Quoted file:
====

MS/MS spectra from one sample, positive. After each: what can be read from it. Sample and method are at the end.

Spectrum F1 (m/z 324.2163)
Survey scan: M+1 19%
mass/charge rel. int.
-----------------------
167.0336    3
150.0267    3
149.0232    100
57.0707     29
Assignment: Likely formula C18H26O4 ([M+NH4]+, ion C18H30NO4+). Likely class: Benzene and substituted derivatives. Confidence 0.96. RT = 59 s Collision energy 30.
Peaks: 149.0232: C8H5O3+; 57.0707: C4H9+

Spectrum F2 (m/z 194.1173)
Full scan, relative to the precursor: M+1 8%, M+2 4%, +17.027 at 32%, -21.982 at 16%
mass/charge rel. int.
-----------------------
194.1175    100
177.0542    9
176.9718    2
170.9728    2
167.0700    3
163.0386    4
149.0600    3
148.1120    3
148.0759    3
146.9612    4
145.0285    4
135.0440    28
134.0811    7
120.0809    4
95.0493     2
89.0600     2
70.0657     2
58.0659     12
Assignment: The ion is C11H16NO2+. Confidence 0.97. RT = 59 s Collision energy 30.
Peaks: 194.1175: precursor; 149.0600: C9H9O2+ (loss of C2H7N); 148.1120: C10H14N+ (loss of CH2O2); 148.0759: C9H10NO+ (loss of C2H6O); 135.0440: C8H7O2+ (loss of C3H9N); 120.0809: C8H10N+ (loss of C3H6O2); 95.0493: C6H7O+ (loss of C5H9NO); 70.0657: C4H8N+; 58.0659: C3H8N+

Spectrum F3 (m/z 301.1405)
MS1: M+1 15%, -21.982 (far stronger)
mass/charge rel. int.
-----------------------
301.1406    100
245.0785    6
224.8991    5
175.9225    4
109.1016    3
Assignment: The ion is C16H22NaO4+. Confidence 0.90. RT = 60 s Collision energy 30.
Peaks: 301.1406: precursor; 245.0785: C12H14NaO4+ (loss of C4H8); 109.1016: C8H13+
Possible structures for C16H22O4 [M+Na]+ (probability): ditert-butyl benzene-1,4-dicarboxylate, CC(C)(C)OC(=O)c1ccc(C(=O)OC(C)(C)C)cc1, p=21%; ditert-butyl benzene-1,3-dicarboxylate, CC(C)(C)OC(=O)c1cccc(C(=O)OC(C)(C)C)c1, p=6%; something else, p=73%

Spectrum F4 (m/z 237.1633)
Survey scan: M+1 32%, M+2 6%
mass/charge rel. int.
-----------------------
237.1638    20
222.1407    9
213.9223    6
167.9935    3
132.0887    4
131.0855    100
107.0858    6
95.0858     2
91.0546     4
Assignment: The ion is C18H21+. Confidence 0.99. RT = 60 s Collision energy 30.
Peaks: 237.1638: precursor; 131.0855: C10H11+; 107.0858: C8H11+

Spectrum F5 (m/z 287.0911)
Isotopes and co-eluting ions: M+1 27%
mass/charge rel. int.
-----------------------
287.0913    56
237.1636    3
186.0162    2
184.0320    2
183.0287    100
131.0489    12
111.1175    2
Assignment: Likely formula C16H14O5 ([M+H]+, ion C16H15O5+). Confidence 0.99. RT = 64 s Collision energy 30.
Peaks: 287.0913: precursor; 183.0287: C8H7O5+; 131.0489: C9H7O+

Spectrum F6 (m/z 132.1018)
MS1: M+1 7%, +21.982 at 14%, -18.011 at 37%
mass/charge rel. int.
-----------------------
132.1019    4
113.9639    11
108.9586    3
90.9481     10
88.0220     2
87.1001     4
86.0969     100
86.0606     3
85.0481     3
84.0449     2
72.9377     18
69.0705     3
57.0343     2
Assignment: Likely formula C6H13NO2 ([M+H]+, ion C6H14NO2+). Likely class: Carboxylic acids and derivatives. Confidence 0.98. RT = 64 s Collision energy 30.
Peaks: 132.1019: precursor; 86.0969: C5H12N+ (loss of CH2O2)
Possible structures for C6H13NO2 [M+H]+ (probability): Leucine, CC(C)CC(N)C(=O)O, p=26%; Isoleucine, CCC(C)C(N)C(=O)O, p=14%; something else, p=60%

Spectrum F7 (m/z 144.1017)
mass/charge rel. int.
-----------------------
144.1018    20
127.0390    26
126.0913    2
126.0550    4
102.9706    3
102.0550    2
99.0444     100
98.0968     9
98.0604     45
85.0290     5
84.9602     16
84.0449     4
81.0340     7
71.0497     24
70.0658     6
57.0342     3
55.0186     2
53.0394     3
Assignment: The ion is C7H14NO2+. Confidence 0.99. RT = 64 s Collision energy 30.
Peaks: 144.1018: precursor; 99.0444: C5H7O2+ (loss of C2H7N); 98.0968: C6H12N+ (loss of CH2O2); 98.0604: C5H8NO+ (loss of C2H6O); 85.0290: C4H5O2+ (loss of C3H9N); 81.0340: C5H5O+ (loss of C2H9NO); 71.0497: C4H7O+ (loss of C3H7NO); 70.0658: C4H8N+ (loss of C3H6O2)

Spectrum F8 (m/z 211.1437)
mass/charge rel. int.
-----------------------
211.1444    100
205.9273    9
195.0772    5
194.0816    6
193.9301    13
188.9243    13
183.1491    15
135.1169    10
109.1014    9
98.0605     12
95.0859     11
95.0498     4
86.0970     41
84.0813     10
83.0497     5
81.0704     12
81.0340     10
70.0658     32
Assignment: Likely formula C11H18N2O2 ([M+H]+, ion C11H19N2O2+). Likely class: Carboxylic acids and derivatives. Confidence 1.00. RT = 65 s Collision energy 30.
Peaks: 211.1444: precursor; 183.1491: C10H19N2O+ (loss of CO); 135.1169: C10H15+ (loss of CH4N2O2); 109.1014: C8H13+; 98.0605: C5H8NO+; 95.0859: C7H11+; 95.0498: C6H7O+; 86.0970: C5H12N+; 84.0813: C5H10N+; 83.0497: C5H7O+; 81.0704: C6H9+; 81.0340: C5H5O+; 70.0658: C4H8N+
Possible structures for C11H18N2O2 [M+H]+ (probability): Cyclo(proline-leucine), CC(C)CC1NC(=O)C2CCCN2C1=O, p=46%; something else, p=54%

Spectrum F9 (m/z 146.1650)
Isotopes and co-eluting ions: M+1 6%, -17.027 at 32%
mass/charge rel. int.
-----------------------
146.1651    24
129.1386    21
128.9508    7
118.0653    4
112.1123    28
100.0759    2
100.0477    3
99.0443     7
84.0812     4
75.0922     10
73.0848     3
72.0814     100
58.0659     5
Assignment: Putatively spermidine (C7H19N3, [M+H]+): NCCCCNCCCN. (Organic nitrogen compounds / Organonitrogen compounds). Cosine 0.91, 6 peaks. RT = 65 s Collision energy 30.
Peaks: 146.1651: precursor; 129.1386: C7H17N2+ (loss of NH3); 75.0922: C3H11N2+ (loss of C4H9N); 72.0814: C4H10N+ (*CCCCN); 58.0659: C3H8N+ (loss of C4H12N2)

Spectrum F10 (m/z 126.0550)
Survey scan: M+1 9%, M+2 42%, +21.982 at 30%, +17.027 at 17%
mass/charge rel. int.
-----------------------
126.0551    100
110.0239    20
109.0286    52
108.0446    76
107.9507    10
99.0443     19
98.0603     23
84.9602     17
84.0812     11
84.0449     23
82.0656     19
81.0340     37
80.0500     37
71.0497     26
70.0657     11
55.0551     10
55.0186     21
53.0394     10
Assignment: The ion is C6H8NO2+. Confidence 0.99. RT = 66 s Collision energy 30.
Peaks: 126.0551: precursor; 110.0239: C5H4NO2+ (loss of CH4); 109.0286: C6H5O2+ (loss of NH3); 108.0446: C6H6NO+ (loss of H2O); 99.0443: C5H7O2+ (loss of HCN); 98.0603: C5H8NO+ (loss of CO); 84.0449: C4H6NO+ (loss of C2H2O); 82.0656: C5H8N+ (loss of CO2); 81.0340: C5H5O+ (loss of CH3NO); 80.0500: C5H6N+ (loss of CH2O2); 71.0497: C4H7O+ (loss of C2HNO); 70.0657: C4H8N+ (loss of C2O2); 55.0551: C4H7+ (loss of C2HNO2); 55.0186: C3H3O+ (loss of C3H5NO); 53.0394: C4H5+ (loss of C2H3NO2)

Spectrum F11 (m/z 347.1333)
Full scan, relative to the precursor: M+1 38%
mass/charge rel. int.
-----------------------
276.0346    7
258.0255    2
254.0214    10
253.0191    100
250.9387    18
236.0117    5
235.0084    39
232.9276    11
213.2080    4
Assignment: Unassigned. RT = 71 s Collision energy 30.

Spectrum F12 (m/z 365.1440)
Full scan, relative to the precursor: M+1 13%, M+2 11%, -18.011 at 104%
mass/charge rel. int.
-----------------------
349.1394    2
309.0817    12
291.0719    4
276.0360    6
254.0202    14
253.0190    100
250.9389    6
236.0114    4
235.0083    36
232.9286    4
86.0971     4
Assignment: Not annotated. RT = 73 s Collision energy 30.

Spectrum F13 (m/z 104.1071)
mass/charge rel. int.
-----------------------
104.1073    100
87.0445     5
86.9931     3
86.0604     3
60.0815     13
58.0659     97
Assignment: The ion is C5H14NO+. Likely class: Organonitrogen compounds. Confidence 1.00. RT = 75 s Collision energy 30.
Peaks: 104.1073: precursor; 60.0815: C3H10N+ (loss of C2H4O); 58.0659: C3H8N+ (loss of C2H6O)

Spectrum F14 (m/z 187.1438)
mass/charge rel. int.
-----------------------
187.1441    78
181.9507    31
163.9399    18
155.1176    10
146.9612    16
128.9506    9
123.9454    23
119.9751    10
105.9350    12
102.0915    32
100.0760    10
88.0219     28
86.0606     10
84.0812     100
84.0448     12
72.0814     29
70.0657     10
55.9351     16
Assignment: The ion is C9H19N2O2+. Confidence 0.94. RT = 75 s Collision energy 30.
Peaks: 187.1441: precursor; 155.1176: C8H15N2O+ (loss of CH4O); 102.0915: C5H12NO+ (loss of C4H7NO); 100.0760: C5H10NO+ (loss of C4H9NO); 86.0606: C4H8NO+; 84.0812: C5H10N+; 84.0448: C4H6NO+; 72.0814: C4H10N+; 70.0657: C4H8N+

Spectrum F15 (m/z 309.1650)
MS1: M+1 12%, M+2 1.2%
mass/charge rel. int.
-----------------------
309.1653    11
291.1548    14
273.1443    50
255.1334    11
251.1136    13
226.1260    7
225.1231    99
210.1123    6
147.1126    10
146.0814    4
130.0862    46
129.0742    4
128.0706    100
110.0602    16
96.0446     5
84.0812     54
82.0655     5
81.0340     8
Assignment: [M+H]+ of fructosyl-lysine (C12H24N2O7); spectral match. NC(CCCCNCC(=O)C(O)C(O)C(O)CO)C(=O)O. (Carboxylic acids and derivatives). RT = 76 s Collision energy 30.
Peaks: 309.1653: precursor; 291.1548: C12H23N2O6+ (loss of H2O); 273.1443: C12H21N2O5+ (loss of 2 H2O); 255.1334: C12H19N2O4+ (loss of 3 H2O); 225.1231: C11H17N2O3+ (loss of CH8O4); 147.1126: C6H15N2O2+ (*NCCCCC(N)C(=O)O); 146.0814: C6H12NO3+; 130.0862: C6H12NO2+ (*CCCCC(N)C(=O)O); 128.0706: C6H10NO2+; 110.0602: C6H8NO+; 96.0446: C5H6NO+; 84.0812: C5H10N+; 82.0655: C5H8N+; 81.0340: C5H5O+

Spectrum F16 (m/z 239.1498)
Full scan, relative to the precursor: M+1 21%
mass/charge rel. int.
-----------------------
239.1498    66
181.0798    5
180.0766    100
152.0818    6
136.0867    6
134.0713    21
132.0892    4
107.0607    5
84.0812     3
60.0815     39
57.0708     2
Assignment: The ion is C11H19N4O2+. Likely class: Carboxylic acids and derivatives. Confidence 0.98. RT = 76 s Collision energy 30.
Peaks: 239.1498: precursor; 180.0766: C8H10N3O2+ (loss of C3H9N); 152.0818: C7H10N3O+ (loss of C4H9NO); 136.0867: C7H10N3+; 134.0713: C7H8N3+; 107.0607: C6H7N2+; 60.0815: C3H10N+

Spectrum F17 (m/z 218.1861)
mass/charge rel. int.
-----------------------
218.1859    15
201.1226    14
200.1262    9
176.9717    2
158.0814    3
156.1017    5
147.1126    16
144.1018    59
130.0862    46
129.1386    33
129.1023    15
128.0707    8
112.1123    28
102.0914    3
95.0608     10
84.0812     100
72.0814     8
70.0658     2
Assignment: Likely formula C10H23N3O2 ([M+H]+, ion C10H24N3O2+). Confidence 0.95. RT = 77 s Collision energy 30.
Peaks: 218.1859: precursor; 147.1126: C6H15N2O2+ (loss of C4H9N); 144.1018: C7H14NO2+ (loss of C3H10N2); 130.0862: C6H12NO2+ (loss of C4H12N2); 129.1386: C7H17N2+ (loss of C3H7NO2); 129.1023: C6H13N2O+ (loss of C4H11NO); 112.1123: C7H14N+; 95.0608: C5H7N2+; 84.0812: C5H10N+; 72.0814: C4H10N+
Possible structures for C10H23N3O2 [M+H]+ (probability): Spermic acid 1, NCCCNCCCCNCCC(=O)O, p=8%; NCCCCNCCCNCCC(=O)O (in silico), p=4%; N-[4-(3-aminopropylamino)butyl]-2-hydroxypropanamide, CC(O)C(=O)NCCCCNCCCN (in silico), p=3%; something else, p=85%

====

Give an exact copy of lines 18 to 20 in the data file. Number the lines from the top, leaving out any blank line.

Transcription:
176.9718    2
170.9728    2
167.0700    3